• Much like cable cars, motorways are being looked at for overhead charging for transport vehicles.
  • As part of the Zero emissions scheme, the largest polluters are being targeted first. 

electric long-range trucks targeted.

The Department for Transport has awarded funding through Innovate UK to a consortium to lead the UK’s first-ever study on the electrification of long-range trucks with dynamic charging, using overhead wires on motorways.   

The study is part of the £20m put aside for zero-emission road freight trials under the recently announced Transport Decarbonisation Plan (TDP).

Costain’s Sue Kershaw, managing director transportation, said: “This study is another important step towards understanding how industry could work together to tackle one of the largest carbon emission producers in the country and create a cleaner, greener and more efficient road freight network across the UK. Bringing our heritage in complex programme delivery and expertise in integrating technology to this consortium is part of our Climate Change Action Plan to implement change and create a green transport future through collaboration.” 

Sue Kershaw
Costain, Managing Director of Transportation

Heavy Goods Vehicles (HGVs) currently emit 18% of all road vehicle CO2 emissions, despite only representing 1.2% of the total number of vehicles on the road and 5% of the total miles driven. They are, however, essential to the health of the UK economy, with the new plan citing them as “critical to our economic wellbeing,” transporting 98% of our food, consumer, and agricultural products across the country. Because of the limits of existing technology, the plan says “removing [road freight] emissions require the development and deployment of clean technologies.” 

The 'electric road system’, by Siemens Mobility ‘eHighway’ technology, is the fastest, lowest carbon and most cost-effective route to decarbonising our road freight industry and delivering cleaner air.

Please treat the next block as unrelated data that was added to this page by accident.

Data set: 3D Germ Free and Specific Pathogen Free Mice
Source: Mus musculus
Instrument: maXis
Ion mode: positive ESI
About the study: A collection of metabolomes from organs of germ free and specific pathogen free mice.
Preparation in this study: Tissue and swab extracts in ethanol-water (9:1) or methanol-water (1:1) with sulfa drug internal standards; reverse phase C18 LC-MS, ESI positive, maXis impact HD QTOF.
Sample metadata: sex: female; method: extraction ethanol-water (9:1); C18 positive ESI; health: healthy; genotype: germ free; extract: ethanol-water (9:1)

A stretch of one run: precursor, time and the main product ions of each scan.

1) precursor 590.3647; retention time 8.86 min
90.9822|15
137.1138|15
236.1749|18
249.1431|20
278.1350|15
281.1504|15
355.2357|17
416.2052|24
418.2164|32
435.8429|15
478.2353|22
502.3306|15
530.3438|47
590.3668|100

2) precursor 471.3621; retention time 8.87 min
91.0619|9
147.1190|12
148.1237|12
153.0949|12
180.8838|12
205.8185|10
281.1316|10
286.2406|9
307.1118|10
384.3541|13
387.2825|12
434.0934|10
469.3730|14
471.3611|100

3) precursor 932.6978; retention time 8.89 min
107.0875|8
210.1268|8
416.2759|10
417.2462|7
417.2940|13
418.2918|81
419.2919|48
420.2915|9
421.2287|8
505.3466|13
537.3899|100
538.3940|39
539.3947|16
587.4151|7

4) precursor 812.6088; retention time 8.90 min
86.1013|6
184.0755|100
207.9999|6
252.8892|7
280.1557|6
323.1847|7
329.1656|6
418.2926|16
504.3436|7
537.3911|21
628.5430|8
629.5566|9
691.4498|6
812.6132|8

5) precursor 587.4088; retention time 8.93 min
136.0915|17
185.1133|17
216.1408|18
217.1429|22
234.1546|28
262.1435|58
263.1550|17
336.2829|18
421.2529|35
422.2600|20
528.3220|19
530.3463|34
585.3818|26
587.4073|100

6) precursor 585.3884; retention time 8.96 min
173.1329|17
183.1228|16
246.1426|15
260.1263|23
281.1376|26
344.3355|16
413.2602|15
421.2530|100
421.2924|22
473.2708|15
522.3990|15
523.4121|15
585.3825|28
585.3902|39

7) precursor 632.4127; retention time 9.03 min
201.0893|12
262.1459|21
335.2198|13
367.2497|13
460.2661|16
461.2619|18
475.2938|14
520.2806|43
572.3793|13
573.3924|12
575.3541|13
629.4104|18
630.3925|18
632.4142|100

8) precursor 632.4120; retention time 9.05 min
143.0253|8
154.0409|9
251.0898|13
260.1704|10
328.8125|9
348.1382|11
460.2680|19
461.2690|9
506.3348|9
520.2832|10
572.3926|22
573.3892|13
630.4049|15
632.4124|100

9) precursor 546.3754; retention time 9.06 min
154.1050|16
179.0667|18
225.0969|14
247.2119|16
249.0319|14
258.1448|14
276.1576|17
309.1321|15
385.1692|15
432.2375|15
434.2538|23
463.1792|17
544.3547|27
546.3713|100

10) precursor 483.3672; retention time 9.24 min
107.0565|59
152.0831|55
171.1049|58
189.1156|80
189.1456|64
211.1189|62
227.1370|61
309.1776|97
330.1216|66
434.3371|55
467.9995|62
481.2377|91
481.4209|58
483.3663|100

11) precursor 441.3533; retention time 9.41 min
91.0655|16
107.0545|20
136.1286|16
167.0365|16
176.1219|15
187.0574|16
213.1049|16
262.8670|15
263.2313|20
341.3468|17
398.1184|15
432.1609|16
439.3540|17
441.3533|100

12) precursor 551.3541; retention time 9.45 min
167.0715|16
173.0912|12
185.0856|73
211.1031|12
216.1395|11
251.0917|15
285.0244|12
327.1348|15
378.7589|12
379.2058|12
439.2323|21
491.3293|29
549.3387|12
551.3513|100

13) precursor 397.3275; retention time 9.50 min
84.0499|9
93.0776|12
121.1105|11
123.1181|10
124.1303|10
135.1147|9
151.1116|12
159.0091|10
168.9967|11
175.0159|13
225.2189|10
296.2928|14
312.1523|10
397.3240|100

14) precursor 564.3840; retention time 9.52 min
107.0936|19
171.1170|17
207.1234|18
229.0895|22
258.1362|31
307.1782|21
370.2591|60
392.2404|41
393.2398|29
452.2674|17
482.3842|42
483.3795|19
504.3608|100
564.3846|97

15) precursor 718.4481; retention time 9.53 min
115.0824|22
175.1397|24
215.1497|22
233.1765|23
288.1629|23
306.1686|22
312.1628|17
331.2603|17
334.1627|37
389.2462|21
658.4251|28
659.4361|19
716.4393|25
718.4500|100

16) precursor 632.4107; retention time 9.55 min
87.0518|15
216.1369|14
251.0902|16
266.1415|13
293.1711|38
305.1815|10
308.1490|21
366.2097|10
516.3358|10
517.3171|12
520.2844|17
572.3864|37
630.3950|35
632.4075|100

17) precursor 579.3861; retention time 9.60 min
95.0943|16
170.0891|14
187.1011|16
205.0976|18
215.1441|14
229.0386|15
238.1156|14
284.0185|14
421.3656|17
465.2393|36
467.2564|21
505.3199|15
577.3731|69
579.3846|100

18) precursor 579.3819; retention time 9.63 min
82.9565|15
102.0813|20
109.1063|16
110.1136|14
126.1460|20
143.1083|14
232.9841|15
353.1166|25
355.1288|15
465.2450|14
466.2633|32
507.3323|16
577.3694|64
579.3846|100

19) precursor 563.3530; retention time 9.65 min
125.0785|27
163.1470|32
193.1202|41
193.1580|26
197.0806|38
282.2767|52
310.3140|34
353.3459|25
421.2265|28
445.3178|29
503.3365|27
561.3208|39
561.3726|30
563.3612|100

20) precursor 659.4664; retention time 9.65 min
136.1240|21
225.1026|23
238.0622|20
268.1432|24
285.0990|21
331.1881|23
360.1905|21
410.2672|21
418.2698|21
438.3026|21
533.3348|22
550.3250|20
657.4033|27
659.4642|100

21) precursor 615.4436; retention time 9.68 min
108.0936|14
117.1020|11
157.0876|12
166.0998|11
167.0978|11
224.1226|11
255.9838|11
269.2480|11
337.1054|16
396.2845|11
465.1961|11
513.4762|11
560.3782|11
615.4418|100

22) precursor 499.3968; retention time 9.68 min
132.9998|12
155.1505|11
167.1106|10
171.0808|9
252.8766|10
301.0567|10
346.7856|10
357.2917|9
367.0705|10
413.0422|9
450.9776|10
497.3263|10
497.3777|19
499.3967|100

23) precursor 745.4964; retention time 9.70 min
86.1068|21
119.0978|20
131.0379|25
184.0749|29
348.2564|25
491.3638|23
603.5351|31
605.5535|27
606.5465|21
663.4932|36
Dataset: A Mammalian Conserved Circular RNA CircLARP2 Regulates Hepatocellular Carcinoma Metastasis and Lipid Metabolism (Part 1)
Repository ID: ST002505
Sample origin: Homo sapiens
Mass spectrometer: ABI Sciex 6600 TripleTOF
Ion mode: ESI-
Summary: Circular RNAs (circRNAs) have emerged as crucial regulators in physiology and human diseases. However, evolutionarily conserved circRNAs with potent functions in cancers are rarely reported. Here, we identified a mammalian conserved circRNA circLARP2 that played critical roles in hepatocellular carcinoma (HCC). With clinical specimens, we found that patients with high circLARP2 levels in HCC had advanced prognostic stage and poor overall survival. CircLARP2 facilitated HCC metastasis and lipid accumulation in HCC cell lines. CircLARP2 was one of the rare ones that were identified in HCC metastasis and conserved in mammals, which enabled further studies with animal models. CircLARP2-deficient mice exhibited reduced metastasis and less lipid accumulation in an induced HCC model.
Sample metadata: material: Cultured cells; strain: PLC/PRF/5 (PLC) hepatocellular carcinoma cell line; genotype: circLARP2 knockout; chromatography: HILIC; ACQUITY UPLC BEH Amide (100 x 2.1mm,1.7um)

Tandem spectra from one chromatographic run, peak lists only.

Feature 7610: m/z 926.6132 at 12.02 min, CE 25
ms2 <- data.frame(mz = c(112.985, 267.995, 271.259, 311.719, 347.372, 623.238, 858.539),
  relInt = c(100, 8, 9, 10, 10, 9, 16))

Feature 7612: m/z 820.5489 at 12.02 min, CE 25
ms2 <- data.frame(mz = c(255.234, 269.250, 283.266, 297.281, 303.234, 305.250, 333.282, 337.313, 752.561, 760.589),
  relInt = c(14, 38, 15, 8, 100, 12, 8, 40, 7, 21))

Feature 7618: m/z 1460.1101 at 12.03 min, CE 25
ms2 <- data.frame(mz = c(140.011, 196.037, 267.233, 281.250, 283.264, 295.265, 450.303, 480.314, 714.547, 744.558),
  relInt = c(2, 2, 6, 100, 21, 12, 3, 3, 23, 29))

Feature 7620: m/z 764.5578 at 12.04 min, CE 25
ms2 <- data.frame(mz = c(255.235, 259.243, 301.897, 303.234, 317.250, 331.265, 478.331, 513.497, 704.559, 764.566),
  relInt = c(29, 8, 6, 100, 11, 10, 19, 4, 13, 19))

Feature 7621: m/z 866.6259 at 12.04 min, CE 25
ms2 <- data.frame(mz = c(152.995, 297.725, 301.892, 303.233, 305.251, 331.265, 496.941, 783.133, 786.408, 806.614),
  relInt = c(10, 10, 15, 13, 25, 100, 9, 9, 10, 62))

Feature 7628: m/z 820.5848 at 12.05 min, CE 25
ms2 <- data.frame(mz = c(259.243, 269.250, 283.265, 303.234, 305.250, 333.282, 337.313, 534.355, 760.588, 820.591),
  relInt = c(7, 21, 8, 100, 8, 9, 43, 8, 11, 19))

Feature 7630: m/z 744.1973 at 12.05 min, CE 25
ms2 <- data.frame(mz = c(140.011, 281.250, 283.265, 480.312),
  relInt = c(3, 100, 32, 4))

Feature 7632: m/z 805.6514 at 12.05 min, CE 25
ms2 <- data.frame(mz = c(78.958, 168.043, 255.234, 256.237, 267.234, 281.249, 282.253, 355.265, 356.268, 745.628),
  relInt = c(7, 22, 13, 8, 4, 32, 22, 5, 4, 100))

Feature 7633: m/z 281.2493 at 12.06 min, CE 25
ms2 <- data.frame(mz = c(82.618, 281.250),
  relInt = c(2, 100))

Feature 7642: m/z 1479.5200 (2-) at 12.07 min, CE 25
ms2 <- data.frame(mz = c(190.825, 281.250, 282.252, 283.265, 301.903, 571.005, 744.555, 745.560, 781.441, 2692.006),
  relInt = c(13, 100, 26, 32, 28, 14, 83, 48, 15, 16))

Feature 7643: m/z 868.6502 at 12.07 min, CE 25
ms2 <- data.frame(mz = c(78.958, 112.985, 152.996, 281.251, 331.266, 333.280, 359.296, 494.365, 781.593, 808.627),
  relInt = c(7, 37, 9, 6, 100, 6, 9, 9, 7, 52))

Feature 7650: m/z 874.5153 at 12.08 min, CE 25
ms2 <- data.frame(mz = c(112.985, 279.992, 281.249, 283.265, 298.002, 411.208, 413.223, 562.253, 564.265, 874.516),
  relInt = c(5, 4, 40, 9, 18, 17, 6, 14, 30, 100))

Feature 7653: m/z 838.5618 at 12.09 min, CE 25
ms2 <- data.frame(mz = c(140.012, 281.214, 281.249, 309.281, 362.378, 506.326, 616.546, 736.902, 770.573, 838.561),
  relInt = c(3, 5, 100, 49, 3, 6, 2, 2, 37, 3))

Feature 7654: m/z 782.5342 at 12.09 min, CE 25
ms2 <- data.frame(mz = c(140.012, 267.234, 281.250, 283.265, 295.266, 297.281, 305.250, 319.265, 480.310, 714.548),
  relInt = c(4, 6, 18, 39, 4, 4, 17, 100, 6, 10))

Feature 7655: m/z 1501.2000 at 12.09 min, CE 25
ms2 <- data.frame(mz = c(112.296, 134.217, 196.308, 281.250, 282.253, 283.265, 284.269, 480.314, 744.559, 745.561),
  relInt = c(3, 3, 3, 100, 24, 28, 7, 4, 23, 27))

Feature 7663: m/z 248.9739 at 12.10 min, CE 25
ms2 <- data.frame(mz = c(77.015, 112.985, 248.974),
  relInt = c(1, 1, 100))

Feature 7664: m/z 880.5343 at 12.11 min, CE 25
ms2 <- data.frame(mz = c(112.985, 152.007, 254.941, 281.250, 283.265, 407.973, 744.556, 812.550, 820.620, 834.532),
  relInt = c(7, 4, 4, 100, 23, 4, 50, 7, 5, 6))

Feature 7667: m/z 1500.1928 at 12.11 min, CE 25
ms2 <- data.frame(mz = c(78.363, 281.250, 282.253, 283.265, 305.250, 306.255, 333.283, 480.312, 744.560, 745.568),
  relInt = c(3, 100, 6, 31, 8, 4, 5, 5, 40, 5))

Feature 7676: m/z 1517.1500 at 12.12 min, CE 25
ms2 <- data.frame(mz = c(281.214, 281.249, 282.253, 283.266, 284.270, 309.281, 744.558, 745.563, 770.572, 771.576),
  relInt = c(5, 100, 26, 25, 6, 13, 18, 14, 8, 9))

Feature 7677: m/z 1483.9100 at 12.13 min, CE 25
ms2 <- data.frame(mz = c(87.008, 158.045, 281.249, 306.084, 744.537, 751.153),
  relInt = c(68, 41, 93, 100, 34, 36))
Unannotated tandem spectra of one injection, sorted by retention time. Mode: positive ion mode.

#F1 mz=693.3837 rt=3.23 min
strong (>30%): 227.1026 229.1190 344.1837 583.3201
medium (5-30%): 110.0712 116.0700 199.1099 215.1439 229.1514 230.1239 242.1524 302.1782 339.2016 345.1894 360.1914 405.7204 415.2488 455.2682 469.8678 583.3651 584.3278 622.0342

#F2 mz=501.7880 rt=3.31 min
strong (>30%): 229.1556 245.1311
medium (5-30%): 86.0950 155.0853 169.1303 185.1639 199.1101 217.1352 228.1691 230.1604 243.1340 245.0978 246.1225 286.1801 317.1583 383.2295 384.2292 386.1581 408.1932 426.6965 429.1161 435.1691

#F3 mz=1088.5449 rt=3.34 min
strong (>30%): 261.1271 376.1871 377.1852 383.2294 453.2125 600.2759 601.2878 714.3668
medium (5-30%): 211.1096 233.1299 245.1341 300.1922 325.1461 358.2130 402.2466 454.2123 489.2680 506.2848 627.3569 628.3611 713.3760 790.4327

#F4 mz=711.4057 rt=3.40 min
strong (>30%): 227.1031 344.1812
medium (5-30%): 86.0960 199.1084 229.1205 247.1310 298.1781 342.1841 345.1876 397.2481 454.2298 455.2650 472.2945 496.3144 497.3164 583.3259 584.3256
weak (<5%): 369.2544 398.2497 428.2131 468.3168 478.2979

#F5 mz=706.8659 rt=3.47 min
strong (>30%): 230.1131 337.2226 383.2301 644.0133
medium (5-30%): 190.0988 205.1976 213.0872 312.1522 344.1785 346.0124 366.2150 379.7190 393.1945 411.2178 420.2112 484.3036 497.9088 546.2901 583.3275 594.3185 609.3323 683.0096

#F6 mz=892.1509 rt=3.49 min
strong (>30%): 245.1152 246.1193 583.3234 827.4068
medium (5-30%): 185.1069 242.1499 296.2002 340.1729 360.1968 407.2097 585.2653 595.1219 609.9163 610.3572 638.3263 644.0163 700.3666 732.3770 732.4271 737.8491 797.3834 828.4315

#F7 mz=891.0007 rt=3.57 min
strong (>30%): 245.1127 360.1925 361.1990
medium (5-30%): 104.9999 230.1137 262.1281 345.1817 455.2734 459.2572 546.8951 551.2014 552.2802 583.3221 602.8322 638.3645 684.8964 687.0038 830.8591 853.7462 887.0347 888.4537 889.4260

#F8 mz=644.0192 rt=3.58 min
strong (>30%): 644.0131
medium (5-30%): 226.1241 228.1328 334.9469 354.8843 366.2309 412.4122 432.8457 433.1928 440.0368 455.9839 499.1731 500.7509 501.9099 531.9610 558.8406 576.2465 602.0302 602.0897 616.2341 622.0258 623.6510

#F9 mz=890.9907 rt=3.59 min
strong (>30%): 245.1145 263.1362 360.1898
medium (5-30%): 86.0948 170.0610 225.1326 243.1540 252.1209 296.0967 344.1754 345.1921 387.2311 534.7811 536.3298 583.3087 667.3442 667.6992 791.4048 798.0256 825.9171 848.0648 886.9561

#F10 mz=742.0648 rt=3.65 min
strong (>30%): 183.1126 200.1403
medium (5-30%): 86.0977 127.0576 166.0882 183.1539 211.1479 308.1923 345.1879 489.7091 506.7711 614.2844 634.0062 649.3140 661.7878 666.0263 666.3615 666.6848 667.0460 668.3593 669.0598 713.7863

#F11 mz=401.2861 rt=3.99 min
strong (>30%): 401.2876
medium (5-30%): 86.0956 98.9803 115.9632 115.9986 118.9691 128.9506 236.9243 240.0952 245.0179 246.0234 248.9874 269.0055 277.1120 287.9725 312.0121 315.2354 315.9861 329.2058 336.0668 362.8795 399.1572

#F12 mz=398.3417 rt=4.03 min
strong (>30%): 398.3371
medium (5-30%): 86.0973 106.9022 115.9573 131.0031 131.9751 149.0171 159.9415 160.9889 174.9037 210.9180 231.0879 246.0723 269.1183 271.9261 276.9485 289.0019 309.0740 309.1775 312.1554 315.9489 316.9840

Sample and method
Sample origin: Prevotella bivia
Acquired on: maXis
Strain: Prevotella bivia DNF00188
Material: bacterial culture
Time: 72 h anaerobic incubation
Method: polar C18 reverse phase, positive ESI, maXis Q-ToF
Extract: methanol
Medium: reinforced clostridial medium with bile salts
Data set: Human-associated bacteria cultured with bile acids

These eHighways allow specially adapted trucks to attach to the overhead wires and run using electricity, like rail and trolley-bus systems. The trucks come equipped with a battery that charges while they are in motion so they can detach to both overtake vehicles and reach their destination with zero emissions from start to finish.  

Similar, smaller electric road systems have been trialed in Germany and Sweden, as the UK is the first in the world to consider the format on a larger scale. The project will look at electrifying at least 30km (19 miles) of the M180, linking Immingham Port with the logistics hubs of Doncaster and its airport. The partners plan to take the lessons learned from Europe, and provide technical, economic, and environmental recommendations for installing a proof-of-concept system with a bigger demonstration fleet.  

generating jobs.

A fully operational electric road system across the UK would be expected to create tens of thousands of jobs across a range of green industries, with around 200,000 new electric trucks needing to be built over a 10–15-year period. This will also provide an opportunity to completely revamp the UK truck manufacturing industry and its supply chains. This ability to future-proof should be well received in the wake of the pandemic's impact on industry.

Research shows that initial investments into new vehicles could be recouped within 18 months, due to lower energy costs, and the electrification infrastructure would pay back investors in 15 years.